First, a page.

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    Take the temperature orally or rectally. Oral digital thermometers provide reliably accurate (close to rectal), easily taken temperatures without causing the child too much distress.[9] For children younger than 3, consider taking your child's temperature rectally instead.[10]
    • Underarm, or axillary, temperatures may be up to 2 degrees lower than rectal temperatures. This is not as reliable a method as taking a temperature orally or rectally.[11]
    • Oral thermometer probes are to be placed under the tongue - not bitten and not clamped down with teeth - and held in place until the probe beeps or 2-3 minutes have passed.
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    Use the ear for children 18 months and over. Tympanic digital thermometers are also convenient and reliable for taking a child’s temperature. They work by measuring the heat of the ear canal and tympanic membrane inside the ear.[12]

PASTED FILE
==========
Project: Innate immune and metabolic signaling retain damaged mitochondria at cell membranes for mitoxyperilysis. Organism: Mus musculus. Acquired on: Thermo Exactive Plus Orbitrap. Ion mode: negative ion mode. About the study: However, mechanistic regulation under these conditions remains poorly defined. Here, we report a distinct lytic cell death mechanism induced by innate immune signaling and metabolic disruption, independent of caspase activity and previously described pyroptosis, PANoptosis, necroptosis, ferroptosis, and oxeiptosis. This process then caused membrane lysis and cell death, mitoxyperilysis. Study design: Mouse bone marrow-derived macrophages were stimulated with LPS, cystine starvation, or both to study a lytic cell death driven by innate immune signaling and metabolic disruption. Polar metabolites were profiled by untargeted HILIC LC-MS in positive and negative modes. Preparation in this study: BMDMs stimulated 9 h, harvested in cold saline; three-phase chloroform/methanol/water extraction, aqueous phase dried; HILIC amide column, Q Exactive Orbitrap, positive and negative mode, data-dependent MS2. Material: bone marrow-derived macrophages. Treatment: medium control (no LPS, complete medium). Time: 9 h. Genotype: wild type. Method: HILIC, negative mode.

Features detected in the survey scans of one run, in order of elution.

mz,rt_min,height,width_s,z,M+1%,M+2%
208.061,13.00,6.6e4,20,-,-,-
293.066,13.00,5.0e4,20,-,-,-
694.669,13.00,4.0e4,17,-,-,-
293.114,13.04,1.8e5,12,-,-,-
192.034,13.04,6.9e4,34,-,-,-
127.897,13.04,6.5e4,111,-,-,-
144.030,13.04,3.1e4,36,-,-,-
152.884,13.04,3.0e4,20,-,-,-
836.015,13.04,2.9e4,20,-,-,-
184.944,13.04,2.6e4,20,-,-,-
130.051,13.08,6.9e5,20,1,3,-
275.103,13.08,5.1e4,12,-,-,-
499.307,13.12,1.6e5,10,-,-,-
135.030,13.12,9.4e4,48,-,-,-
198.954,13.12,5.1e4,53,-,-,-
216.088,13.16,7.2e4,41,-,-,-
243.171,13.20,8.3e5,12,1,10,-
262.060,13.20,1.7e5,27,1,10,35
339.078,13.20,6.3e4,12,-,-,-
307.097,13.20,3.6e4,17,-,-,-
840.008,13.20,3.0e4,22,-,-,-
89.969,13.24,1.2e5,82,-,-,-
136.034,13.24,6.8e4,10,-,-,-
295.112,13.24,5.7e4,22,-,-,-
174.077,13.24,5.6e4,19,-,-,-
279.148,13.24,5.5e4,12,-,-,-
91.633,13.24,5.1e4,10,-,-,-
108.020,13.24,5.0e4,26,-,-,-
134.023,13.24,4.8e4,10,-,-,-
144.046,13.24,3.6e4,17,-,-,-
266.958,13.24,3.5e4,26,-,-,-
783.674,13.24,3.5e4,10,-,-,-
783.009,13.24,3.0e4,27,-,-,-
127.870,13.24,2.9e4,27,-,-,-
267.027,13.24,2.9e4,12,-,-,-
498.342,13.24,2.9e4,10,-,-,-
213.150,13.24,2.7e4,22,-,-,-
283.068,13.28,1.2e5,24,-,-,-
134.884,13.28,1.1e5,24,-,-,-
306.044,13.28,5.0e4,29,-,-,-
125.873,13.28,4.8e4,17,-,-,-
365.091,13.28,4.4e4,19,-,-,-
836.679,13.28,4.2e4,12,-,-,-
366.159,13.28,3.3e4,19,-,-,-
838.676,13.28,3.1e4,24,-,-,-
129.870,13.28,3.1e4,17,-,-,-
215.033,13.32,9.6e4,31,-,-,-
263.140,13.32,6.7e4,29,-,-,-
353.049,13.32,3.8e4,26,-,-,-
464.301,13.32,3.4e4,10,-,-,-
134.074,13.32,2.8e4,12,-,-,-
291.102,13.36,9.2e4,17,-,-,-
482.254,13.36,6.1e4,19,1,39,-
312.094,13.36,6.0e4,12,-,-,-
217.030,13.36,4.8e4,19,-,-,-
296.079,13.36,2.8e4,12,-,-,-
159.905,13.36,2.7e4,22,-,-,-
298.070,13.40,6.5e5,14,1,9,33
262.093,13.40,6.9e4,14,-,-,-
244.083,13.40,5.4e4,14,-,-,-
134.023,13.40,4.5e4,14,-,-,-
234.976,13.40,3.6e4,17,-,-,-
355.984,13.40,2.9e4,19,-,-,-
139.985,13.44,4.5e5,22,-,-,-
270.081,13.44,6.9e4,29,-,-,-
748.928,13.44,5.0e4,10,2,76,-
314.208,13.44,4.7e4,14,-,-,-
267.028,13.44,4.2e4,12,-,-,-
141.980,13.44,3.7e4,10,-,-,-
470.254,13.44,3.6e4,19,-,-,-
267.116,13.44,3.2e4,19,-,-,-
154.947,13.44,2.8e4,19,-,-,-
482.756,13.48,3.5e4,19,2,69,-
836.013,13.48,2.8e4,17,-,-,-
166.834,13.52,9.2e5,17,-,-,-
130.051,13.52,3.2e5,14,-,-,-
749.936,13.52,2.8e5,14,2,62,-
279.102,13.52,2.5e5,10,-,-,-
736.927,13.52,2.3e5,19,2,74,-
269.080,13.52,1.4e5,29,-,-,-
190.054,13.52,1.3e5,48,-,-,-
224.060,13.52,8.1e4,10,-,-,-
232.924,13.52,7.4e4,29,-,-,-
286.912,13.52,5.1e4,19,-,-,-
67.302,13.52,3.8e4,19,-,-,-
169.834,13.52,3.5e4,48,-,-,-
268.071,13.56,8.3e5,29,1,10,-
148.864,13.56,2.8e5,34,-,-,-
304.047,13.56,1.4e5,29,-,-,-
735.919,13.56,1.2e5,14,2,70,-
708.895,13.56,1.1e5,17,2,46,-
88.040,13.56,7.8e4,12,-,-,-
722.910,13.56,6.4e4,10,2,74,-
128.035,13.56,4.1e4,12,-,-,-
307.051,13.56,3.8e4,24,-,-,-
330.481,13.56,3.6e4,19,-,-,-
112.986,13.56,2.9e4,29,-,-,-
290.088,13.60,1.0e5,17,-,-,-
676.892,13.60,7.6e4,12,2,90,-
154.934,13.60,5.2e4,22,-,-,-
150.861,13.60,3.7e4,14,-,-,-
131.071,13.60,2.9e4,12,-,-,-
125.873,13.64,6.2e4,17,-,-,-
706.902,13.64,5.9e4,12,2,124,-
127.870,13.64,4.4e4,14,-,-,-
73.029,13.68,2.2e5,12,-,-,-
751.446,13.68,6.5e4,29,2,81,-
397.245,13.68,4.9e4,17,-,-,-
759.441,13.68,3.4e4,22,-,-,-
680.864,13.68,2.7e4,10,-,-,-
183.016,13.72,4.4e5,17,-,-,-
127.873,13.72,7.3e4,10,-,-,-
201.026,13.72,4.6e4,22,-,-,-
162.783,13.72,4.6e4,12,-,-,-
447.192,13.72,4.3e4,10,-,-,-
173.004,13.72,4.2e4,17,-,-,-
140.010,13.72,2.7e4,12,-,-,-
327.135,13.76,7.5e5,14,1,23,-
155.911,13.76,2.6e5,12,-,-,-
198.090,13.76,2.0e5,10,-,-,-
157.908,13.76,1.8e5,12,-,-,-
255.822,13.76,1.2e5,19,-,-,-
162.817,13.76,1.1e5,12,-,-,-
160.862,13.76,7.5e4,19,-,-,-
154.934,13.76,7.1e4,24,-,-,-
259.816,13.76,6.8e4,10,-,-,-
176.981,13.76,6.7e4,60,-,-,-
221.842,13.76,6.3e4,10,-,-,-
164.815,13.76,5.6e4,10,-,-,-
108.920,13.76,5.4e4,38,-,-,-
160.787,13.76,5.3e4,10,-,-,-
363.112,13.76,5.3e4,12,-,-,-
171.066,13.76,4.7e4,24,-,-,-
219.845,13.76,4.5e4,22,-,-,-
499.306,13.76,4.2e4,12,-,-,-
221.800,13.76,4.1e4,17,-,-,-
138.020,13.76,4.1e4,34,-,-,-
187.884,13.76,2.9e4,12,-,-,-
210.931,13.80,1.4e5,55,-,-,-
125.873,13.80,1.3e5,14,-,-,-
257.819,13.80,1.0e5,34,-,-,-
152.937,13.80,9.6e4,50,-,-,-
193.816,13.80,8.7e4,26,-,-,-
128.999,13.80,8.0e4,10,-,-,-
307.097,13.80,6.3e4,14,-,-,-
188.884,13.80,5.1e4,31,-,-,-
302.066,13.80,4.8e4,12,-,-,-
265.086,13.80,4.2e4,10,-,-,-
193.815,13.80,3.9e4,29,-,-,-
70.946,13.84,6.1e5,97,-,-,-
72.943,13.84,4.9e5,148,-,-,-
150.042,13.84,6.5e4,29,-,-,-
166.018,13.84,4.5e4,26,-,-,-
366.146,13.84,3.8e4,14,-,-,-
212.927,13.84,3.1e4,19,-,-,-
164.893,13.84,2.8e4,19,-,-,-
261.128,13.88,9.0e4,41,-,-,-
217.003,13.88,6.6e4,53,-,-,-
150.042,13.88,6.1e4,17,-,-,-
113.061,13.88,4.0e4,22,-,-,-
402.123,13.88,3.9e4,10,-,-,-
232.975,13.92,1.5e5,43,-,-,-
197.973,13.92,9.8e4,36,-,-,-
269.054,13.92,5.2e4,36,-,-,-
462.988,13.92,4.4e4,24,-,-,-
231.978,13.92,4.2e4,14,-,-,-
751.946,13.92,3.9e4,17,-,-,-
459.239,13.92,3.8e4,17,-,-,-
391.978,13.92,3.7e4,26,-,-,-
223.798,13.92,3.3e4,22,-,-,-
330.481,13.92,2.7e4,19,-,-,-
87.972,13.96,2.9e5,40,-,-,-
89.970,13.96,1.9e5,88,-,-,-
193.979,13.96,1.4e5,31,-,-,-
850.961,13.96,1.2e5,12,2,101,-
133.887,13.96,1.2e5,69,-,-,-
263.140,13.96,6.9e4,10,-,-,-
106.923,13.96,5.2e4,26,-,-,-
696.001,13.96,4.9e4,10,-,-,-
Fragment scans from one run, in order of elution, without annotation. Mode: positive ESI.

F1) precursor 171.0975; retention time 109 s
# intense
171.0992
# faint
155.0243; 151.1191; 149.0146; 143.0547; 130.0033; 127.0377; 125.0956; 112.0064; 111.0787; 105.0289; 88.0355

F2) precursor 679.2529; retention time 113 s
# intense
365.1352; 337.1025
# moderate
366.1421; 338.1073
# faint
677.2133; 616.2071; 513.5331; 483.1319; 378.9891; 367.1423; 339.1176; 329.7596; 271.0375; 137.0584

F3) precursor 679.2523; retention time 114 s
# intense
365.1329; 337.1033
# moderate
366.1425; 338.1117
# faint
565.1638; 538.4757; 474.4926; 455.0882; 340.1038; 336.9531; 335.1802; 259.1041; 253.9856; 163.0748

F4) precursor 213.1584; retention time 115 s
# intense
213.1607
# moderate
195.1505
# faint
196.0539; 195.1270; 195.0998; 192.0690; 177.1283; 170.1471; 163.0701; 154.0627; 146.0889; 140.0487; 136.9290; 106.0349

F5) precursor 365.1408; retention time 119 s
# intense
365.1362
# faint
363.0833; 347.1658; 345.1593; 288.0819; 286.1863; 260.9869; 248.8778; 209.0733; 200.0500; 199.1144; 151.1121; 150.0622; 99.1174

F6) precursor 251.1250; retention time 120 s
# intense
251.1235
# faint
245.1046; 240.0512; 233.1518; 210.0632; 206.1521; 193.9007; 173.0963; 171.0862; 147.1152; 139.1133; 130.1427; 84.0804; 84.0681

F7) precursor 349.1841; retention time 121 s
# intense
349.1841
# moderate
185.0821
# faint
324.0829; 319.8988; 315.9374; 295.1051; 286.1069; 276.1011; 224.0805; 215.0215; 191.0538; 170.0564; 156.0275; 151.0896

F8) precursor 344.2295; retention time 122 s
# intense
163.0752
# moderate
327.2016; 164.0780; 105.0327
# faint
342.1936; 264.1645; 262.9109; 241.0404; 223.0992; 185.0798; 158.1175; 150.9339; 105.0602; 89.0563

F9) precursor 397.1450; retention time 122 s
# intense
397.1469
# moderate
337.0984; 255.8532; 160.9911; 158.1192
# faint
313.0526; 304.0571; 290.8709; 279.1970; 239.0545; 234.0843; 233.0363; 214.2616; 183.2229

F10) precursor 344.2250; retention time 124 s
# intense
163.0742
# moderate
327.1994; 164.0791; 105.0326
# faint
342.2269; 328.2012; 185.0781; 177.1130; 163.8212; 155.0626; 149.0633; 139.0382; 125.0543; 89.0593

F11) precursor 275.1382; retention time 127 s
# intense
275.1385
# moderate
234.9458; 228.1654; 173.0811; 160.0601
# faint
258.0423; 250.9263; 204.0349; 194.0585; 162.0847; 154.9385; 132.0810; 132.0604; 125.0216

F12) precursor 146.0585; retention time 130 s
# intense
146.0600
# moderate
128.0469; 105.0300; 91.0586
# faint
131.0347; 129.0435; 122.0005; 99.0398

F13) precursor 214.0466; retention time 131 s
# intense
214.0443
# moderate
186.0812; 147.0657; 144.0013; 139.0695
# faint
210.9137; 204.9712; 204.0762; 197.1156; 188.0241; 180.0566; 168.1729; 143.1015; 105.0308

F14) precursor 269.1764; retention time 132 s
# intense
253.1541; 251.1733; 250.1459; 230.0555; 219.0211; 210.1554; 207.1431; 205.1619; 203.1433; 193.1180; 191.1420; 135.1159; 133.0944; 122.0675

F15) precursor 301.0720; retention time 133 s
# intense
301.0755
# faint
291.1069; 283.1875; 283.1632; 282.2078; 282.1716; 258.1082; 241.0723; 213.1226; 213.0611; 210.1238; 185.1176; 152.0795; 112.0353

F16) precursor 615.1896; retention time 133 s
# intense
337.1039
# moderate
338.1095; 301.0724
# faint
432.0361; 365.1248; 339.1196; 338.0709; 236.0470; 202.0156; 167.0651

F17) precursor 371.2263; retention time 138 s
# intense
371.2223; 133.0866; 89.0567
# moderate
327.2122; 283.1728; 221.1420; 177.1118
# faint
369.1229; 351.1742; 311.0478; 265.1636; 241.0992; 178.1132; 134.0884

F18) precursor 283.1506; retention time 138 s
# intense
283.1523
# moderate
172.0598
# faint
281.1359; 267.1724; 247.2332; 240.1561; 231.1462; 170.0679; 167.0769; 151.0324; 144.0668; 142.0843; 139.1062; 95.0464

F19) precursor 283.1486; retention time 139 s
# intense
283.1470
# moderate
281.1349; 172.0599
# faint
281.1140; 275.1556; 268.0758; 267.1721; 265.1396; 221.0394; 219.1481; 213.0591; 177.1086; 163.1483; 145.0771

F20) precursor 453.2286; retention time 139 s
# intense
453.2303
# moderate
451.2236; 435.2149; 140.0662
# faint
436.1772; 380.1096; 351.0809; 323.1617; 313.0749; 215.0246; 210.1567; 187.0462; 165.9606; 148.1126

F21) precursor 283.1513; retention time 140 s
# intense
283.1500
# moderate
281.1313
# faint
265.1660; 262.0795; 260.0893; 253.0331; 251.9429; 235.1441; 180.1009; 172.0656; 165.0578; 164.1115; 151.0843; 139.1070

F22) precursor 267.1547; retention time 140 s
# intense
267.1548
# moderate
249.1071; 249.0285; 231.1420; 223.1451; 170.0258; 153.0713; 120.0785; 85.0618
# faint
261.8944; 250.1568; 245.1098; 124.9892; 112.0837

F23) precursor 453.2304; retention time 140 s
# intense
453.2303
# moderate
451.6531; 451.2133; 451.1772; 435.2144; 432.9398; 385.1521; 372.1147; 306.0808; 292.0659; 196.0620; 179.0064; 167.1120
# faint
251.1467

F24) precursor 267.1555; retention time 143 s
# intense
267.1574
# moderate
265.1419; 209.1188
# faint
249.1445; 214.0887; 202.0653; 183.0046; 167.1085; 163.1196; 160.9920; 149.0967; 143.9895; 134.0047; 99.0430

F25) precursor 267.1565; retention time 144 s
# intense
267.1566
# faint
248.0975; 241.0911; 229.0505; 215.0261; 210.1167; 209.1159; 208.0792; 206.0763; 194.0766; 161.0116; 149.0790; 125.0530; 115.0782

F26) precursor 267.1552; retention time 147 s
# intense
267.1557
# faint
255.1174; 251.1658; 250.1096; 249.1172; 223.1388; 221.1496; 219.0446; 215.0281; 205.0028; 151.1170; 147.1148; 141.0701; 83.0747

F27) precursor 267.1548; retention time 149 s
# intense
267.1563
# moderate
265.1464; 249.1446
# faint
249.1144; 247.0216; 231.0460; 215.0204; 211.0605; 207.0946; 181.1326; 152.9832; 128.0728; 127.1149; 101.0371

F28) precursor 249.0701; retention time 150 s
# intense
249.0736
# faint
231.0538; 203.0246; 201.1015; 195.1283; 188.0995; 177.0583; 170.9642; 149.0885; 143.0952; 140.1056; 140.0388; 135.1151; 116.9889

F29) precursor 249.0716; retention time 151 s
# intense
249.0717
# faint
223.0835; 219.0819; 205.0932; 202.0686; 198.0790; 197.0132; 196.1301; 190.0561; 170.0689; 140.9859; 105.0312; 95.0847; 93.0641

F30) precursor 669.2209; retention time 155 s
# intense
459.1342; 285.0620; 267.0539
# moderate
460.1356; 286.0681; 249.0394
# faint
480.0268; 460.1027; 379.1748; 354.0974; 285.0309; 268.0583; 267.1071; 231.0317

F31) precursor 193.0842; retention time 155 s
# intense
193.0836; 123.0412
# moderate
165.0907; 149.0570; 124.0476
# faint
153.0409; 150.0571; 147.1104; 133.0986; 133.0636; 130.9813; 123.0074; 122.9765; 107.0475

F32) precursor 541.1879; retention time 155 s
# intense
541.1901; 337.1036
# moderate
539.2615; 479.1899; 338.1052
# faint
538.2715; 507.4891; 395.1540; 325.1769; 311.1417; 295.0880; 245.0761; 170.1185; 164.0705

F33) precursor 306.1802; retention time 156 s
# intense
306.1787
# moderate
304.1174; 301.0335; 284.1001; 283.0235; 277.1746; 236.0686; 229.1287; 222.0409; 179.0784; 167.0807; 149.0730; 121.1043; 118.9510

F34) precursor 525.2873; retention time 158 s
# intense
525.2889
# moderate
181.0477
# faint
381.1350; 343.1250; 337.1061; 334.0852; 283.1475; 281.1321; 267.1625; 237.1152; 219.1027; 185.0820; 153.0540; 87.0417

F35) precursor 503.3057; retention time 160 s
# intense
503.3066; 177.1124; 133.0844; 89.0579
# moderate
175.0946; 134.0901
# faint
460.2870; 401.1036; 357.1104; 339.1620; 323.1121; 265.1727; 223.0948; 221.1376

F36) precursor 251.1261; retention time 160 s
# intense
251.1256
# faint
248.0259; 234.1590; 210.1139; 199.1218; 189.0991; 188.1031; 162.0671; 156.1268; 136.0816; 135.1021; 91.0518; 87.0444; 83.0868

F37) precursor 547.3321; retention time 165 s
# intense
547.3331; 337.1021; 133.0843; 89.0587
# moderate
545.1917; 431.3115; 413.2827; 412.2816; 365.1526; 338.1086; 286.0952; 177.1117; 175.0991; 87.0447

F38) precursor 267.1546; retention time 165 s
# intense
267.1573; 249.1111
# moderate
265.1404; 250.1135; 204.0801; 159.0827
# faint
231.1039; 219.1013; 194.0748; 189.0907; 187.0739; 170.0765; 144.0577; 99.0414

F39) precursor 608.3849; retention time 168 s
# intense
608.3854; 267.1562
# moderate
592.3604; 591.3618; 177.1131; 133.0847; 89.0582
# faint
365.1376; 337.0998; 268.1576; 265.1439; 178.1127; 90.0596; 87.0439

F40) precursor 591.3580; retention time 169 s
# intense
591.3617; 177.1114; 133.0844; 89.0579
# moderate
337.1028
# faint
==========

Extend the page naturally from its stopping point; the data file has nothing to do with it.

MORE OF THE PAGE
• Pull the ear slightly down and back to allow the ear canal to open for a better reading. Insert the probe a few millimeters into the ear and pause. The tympanic reading is quick, beeps when ready, and is usually only slightly less accurate than rectal.[13]
    • A child with an ear infection will have a raised temperature in that ear so the thermometer should be used in the opposite ear if possible.[14] If the ear infection is in both ears, use a different method to check your child's temperature.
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    Check your child's temperature regularly. Every 4 hours, get a new temperature rating. Record these values so you can monitor rise and fall.
    • A normal temperature is up to 37.2C or 99F. Low grade fevers are up to 38.3C or 100.9F and the most common fever range is 38.4C (101F) to 39.7C (103.5).[15]
    • High grade fevers are over 39.8C (103.6F) and should be attended to by medical professionals when they do not come down with medication, or if your child seems very ill with a high fever.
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    Know daily variations. Your temperature is lowest in the morning after a night of rest and highest before bed after a day of activity and normal work of the body. Do not be alarmed if your child’s temperature rises by a degree between these two times (when still less than 39.8C or 103.6F).[16]

Part 2
Keeping your Child Comfortable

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    Make sure your child stays hydrated. A fever can quickly dehydrate children due to the sweating and increased bodywork to fight infection. Keep their bodies at full fever-fighting capacity by having them drink a lot of fluids.[17]